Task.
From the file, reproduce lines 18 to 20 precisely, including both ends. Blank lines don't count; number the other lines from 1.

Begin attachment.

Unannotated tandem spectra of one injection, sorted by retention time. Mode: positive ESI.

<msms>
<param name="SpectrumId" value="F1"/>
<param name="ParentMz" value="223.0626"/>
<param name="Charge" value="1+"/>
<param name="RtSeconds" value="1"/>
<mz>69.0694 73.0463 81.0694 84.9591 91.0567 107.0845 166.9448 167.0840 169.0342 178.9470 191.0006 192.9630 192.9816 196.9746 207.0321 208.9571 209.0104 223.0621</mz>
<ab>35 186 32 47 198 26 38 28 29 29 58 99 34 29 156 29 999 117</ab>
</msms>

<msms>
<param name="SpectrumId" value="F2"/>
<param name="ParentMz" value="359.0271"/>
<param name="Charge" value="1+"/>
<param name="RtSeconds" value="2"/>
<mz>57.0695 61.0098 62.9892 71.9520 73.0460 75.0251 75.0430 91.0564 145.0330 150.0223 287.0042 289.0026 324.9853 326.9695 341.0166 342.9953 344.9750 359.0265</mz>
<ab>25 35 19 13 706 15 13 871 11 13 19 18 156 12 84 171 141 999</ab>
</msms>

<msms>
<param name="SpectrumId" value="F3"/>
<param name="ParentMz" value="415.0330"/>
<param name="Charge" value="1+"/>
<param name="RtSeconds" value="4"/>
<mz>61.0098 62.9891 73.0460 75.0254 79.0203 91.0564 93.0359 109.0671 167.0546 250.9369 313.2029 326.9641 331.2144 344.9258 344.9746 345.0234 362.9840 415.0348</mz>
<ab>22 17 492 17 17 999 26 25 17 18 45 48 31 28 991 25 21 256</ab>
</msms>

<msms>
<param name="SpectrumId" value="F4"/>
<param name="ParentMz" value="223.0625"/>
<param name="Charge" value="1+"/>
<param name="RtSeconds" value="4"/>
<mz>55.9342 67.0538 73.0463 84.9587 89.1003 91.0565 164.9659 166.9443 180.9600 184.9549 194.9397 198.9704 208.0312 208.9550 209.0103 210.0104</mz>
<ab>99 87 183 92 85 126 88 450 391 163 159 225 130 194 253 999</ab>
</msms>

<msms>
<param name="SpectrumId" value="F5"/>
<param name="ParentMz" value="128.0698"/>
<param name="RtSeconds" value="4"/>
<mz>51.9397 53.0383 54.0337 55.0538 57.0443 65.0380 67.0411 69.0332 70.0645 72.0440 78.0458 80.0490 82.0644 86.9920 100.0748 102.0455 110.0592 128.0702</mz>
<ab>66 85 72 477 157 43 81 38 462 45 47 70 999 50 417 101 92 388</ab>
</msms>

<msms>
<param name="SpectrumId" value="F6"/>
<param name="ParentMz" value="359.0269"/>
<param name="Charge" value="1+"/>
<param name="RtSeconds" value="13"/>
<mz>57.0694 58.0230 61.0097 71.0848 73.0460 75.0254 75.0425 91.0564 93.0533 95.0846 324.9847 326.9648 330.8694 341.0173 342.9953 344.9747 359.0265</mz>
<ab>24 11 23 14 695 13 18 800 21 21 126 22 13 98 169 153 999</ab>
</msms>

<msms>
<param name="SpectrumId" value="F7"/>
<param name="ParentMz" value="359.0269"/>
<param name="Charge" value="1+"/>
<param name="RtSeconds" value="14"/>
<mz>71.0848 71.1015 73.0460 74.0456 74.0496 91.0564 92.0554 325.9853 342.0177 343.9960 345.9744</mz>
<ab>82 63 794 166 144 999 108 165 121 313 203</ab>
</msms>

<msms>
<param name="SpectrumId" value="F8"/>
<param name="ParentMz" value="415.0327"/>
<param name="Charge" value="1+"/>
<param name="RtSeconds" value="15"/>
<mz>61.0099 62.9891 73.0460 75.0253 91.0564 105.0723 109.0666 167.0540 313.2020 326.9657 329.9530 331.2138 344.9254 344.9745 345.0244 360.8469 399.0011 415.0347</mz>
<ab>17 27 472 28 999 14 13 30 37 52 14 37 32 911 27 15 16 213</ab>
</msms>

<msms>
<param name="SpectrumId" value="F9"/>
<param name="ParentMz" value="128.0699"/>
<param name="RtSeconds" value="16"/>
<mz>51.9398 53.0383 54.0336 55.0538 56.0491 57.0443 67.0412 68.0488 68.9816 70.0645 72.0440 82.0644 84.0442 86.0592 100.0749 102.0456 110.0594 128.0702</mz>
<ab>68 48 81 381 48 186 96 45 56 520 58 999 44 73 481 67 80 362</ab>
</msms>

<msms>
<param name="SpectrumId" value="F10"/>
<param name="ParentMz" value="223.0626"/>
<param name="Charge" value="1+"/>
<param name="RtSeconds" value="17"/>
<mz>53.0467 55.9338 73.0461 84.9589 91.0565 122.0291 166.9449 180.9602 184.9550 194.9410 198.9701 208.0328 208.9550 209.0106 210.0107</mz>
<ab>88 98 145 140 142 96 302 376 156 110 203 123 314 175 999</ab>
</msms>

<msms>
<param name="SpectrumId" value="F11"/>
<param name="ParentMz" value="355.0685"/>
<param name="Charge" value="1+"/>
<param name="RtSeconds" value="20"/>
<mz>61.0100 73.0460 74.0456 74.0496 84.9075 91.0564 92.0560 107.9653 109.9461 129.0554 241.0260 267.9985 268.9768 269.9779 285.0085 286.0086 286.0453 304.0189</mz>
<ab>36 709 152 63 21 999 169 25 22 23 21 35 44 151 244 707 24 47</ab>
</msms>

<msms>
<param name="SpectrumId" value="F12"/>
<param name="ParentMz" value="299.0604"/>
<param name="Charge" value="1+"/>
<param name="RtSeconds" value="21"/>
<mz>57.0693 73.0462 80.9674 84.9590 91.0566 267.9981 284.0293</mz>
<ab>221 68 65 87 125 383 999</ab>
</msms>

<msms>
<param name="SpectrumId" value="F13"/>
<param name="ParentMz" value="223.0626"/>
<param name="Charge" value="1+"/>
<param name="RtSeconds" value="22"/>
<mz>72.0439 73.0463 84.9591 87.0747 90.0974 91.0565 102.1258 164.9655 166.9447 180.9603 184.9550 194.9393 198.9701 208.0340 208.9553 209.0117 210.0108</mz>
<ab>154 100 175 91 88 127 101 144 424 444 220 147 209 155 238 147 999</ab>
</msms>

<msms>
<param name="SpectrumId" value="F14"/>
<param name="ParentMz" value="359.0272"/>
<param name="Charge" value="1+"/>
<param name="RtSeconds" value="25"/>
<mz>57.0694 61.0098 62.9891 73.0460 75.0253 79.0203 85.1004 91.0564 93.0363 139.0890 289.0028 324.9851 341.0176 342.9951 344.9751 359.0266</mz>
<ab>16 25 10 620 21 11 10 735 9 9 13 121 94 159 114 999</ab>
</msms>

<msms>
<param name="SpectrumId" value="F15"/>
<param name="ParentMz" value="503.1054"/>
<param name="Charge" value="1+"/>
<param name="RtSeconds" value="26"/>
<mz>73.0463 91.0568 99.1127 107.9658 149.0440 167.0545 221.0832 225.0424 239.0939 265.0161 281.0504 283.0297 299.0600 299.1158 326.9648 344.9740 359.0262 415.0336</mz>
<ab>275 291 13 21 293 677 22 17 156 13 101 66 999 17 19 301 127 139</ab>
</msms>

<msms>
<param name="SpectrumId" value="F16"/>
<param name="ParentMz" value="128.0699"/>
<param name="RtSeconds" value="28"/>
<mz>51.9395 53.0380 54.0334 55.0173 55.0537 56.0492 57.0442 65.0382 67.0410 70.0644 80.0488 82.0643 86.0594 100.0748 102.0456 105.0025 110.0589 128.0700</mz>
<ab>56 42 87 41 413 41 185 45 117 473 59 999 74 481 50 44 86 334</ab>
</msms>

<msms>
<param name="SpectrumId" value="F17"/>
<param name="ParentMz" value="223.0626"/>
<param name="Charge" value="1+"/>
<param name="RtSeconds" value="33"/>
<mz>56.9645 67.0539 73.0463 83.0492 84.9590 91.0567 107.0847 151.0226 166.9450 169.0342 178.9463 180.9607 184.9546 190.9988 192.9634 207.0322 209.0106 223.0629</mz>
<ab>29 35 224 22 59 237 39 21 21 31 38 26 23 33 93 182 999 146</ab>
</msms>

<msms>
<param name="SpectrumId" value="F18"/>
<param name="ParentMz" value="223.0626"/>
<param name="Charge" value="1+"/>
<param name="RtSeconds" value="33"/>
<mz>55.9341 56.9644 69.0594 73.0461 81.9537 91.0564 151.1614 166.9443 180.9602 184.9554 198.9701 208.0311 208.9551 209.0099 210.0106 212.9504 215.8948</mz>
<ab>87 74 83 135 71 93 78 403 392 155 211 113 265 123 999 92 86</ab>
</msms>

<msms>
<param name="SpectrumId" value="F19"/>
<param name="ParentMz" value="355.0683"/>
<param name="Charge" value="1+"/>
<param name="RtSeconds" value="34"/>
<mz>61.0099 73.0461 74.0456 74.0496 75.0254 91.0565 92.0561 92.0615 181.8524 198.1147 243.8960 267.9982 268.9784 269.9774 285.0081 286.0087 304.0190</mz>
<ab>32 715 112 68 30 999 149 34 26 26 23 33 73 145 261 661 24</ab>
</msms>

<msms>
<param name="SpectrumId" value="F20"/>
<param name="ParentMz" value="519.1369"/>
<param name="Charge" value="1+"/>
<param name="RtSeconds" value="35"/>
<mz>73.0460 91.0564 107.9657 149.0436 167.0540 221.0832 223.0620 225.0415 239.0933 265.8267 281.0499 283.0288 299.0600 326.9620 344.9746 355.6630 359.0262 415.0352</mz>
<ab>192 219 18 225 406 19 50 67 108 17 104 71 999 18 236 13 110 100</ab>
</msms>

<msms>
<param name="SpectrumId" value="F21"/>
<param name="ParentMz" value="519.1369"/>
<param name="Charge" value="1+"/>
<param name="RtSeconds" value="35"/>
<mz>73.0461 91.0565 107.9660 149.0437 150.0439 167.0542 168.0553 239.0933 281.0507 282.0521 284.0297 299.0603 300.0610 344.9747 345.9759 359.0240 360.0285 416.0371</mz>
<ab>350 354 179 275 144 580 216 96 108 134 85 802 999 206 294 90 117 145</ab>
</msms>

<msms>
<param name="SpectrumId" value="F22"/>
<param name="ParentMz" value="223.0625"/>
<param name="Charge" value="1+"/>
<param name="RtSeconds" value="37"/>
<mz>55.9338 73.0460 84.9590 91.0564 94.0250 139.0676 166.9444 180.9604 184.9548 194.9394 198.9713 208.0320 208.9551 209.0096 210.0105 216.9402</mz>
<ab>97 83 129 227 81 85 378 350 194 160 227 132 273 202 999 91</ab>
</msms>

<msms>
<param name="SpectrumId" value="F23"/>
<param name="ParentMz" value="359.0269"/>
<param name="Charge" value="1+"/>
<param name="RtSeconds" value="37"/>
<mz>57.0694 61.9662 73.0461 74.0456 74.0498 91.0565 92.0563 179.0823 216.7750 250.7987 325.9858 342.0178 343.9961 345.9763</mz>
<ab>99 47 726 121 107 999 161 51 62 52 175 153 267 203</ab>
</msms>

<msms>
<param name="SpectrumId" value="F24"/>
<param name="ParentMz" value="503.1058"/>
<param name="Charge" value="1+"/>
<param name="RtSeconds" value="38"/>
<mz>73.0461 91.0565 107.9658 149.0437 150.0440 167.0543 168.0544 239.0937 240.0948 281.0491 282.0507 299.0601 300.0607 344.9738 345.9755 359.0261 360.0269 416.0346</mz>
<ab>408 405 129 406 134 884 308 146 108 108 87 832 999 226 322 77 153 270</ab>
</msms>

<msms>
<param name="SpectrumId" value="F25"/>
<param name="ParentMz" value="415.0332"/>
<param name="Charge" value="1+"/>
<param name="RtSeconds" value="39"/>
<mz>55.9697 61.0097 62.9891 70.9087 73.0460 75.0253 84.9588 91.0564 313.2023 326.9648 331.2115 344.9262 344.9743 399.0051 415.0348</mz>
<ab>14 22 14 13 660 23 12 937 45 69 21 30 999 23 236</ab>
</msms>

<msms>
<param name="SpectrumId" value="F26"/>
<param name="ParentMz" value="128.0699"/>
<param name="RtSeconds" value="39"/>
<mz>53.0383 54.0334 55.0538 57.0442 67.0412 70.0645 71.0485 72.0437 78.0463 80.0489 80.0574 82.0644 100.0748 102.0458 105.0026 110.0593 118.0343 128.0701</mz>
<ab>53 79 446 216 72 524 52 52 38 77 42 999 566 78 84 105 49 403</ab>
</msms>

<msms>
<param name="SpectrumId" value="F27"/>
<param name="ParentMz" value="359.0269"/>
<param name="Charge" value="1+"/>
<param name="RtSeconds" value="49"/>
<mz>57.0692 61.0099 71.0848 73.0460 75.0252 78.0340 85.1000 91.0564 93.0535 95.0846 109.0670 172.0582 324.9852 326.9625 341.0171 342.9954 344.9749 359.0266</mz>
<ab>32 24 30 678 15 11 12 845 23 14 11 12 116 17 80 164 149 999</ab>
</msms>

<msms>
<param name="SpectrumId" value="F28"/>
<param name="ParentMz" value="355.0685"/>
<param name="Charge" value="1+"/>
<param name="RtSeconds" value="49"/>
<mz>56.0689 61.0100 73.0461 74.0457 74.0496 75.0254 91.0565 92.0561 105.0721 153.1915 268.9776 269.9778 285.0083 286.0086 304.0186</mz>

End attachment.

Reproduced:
<msms>
<param name="SpectrumId" value="F3"/>
<param name="ParentMz" value="415.0330"/>